The OpenBSD BASED Challenge Day 6

by Root BSD

Learning the man(1) page system, and apropos(1)!

A funny joke I've heard about retail is that in the United States, the customer is always right. In France, the customer is king. In Japan, the customer is god! Well, when a unhappy patron to a French shop complained about the service, they reminded the store owner that in France the customer is king! The owner then replied, “Madame, this is Paris. We have cut off the heads of our kings!”

The manual pages in OpenBSD are definitely king, and they're always right. If not, it is considered a bug. So I wanted to make sure I knew more about the manual system, and how I could make it more useful to me in my quest to learn the OpenBSD base system.

What's great is in OpenBSD the manpages have their own manpage!

$ man man

This will give you a rundown of how to use the manual page system. Pages may be viewed by category (section) or machine architecture (subsection). You are first met with a group of command line options for specific use cases and queries. For example

$ man -c cat | col -b > cat

Will pipe the standard output of cat(1) to col(1), which will remove it's markup and save it to a plain text file called cat. The command man -f is the same as whatis(1)

man -f pkg_add pkg_add(1) - install or update software packages whatis pkg_add pkg_add(1) - install or update software packages

The -h option will display the SYNOPSIS section of the page only. The -k option is the same as apropos(1). man -k pkg will display a list of every manual page that has “pkg” in it's title, apropos will do the same exact thing with apropos pkg

The manual pages are broken up in sections, numbered 1-9

1 General commands (tools and utilities). 2 System calls and error numbers. 3 Library functions. 3p perl(1) programmer's reference guide. 4 Device drivers. 5 File formats. 6 Games. 7 Miscellaneous information. 8 System maintenance and operation commands. 9 Kernel internals.

The -s option specifies a section to look at for man page listing. For example the -k option I discussed earlier can be combined with -s. man -k -s 3p pkg will only look in the perl(1) programmer's reference guide for pages with “pkg” in the title.

Another cool thing I learned is the MANPAGER environment variable. By default, less(1) is used for the manuals pagination (how it's displayed). But you can specify any program and use the -T option (defined in the mandoc(1) manpage) to format the manual to something that be understood by your desired MANPAGER. For example, MANPAGER=links man -T html ls will display the manual page for the ls(1) command in html on the links terminal web browser.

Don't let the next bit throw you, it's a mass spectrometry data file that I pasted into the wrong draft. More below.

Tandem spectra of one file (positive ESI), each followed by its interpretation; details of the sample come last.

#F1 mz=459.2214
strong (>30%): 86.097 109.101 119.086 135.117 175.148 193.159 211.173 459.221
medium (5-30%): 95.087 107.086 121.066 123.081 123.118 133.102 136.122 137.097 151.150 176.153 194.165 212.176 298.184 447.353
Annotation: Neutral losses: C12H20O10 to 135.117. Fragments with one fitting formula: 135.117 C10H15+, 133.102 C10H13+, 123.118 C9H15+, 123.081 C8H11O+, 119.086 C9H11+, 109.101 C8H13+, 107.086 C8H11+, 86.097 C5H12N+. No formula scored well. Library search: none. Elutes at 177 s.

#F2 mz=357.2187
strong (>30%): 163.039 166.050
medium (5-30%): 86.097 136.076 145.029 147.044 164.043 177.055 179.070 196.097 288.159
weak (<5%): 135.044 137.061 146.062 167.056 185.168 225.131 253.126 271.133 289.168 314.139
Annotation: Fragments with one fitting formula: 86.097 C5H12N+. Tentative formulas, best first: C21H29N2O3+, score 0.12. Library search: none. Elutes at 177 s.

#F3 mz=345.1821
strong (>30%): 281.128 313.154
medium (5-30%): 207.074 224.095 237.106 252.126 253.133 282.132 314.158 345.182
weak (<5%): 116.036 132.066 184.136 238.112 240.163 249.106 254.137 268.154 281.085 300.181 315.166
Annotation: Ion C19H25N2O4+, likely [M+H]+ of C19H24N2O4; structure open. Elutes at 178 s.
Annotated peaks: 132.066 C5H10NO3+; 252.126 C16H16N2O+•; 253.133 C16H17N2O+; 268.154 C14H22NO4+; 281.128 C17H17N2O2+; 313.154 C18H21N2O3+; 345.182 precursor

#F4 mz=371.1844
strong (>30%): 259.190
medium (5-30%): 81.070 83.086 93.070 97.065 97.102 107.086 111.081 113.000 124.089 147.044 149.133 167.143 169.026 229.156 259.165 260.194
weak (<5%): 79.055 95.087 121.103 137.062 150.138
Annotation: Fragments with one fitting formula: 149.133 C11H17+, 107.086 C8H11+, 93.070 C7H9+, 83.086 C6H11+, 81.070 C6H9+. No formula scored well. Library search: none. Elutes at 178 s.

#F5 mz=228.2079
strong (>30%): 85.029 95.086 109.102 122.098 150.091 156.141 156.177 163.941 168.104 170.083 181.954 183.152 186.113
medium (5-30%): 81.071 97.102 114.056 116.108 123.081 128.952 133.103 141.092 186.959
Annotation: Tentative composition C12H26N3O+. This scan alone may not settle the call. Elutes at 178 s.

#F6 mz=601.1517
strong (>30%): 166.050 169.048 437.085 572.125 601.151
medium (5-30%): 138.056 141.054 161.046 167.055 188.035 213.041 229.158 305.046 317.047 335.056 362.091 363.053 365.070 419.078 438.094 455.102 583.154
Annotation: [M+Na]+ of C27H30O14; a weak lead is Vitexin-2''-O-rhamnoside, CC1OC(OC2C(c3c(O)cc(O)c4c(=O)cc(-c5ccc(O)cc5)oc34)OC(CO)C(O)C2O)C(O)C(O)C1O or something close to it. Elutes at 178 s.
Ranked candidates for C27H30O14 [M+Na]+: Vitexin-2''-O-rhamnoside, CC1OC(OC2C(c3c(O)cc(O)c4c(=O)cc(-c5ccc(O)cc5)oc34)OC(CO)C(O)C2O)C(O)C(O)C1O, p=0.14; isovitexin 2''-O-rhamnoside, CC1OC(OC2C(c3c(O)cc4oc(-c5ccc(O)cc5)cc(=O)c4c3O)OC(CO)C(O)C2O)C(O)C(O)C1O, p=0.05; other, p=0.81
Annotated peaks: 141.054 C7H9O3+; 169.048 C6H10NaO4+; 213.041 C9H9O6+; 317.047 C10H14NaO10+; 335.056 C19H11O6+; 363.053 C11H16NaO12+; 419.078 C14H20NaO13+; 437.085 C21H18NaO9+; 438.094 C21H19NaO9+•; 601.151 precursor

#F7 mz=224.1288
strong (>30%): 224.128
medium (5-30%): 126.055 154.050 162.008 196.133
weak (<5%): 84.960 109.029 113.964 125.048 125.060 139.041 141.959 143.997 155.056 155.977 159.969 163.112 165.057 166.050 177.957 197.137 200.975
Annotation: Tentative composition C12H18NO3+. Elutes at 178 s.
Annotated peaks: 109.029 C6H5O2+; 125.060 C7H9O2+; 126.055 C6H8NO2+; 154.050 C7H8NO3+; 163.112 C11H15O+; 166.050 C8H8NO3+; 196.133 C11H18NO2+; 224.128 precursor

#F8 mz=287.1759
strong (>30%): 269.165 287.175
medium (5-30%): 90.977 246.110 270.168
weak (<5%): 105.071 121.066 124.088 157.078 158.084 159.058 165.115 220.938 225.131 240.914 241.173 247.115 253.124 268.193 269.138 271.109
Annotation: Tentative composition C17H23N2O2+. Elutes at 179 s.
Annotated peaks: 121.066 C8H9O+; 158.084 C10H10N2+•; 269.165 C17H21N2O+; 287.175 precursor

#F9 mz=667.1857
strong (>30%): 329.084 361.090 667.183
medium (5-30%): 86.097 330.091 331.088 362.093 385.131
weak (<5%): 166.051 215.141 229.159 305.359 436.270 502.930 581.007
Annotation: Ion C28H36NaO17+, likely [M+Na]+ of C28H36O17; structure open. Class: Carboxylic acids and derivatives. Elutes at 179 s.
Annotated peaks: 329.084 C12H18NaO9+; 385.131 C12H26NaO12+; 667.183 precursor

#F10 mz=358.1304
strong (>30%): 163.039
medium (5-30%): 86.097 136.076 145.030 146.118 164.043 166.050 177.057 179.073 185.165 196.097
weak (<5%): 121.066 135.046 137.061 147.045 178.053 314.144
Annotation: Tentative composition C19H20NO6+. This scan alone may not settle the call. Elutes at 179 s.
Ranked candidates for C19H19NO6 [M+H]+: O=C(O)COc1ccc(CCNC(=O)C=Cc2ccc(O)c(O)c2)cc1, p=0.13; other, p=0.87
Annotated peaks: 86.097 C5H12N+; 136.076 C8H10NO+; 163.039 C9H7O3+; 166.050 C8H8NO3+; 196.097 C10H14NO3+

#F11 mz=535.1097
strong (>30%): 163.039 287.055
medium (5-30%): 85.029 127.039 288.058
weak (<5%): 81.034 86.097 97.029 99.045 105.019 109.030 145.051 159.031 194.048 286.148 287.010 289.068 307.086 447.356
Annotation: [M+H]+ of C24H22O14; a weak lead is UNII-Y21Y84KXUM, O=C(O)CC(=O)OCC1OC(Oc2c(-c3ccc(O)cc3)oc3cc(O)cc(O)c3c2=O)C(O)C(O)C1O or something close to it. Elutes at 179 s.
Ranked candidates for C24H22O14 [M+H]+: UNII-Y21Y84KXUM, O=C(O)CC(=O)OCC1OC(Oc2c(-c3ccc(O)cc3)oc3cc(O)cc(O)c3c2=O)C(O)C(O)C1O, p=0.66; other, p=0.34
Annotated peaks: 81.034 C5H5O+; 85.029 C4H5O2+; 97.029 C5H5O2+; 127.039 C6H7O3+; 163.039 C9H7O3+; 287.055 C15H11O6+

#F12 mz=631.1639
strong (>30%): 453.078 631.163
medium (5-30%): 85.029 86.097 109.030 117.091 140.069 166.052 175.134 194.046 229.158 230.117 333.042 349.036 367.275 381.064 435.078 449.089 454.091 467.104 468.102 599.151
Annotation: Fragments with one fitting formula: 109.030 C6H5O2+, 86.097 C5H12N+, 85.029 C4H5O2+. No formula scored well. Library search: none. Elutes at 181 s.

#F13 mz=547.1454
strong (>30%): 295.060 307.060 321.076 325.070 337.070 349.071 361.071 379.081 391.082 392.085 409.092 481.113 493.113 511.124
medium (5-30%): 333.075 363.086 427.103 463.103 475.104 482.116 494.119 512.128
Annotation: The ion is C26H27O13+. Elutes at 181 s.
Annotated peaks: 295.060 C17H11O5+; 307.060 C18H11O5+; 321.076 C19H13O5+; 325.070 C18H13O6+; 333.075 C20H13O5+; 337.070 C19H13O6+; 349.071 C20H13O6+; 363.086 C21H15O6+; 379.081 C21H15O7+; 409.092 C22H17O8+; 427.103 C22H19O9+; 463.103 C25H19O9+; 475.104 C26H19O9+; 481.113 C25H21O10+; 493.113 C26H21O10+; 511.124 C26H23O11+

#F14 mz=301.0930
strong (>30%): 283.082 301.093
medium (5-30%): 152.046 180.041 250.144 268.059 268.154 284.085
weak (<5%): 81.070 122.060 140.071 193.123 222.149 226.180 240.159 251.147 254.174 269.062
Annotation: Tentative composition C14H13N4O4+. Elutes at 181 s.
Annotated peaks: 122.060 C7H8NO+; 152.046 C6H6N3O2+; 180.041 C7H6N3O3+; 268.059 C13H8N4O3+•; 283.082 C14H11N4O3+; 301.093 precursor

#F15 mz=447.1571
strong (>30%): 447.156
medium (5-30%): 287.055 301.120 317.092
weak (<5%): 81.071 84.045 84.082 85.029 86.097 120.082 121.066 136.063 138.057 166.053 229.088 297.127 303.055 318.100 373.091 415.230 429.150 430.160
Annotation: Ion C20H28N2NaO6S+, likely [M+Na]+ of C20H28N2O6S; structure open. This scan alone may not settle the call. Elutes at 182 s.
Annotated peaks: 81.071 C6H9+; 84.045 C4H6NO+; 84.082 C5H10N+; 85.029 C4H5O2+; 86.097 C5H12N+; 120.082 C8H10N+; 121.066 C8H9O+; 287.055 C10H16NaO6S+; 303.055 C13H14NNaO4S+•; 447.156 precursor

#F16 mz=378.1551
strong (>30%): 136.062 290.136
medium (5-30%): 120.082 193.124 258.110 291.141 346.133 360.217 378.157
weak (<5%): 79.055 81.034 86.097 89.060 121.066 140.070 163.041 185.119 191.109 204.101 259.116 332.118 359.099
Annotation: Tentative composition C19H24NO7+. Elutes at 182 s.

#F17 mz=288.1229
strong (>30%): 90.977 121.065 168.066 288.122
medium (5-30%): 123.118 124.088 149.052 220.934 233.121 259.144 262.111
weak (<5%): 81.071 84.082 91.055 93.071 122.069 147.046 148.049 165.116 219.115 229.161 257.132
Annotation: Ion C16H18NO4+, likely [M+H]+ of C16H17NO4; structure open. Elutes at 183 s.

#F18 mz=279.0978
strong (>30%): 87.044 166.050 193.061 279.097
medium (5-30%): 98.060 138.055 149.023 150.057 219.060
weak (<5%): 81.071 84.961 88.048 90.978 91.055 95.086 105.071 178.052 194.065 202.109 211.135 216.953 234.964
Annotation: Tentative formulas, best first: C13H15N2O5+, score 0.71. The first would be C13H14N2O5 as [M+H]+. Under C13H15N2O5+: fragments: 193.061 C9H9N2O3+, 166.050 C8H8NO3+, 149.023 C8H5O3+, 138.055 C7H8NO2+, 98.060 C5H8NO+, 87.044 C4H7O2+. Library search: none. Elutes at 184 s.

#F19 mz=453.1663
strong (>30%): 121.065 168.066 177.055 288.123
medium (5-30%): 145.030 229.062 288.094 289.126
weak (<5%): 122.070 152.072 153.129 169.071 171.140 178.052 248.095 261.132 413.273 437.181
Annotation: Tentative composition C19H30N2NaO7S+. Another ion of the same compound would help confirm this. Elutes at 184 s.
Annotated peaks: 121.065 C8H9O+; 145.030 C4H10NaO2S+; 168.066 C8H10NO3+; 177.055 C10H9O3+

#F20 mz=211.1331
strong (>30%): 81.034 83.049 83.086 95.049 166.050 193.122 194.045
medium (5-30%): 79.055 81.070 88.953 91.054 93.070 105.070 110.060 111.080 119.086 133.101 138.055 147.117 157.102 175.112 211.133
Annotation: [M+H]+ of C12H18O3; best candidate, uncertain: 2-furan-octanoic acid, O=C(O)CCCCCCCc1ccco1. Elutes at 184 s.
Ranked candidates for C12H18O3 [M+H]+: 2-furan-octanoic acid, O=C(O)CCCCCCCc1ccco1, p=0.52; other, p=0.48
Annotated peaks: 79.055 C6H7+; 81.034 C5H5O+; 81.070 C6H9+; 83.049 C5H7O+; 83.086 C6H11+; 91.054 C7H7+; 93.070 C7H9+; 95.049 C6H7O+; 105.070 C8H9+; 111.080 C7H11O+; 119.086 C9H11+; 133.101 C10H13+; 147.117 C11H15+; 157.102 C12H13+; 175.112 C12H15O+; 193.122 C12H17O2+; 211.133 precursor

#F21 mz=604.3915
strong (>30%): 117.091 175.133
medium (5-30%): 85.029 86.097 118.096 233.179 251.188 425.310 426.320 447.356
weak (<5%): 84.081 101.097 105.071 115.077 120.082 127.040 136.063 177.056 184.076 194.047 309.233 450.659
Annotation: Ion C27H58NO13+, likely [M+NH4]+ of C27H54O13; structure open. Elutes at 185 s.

The following output formats are supported, ascii, html, the default of locale, man, markdown, pdf, ps, tree, and utf8. Yes, that's right, you can view your manual pages in you favorite pdf viewer!

man -T ascii -O width=65 pledge | col -b

This will ignore any UTF-8 characters, remove markup and change the width of the text body. This can be useful for quoting manpage entries in emails, blogs, etc.

Now on to apropos(1), pronounced a-pruh-pow. A manpage database is generated by makewhatis(8), apropos(1) and whatis(1) will query that database to help you search and list manual pages by section and description. For example,

apropos -s 1 . | grep "files" | less

This command will display the titles and descriptions of every manual page in section 1 (general commands (tools and utilities)) that have the word “files” in their descriptions and pipe the list into less for easy browsing. This would be a fantastic way to really explore and learn about all the different commands and utilities that are in the OpenBSD base system, as I don't know them all!

apropos(1) command line options are very similar to the man(1) command line options, however apropos(1) can even search using expressions and macros, a use case a little too advanced for my current needs, but really cool none the less, like this example from the apropos(1) manpage,

“Search for manuals in the library section mentioning both the “optind” and the “optarg” variables:”

$ apropos -s 3 Va=optind -a Va=optarg getopt(3) - get option character from command line argument list getopt_long, getopt_long_only(3) - get long options from command line argument list

Well that's enough for today. I definitely learned a lot about using OpenBSD's manual pages system and the apropos(1) command. This is a good foundation for digging deeper into the base system and all that it has to offer. As always, I hoped you learned something new. Happy hacking in OpenBSD!


An example usage of the apropos(1) command piped to grep(1).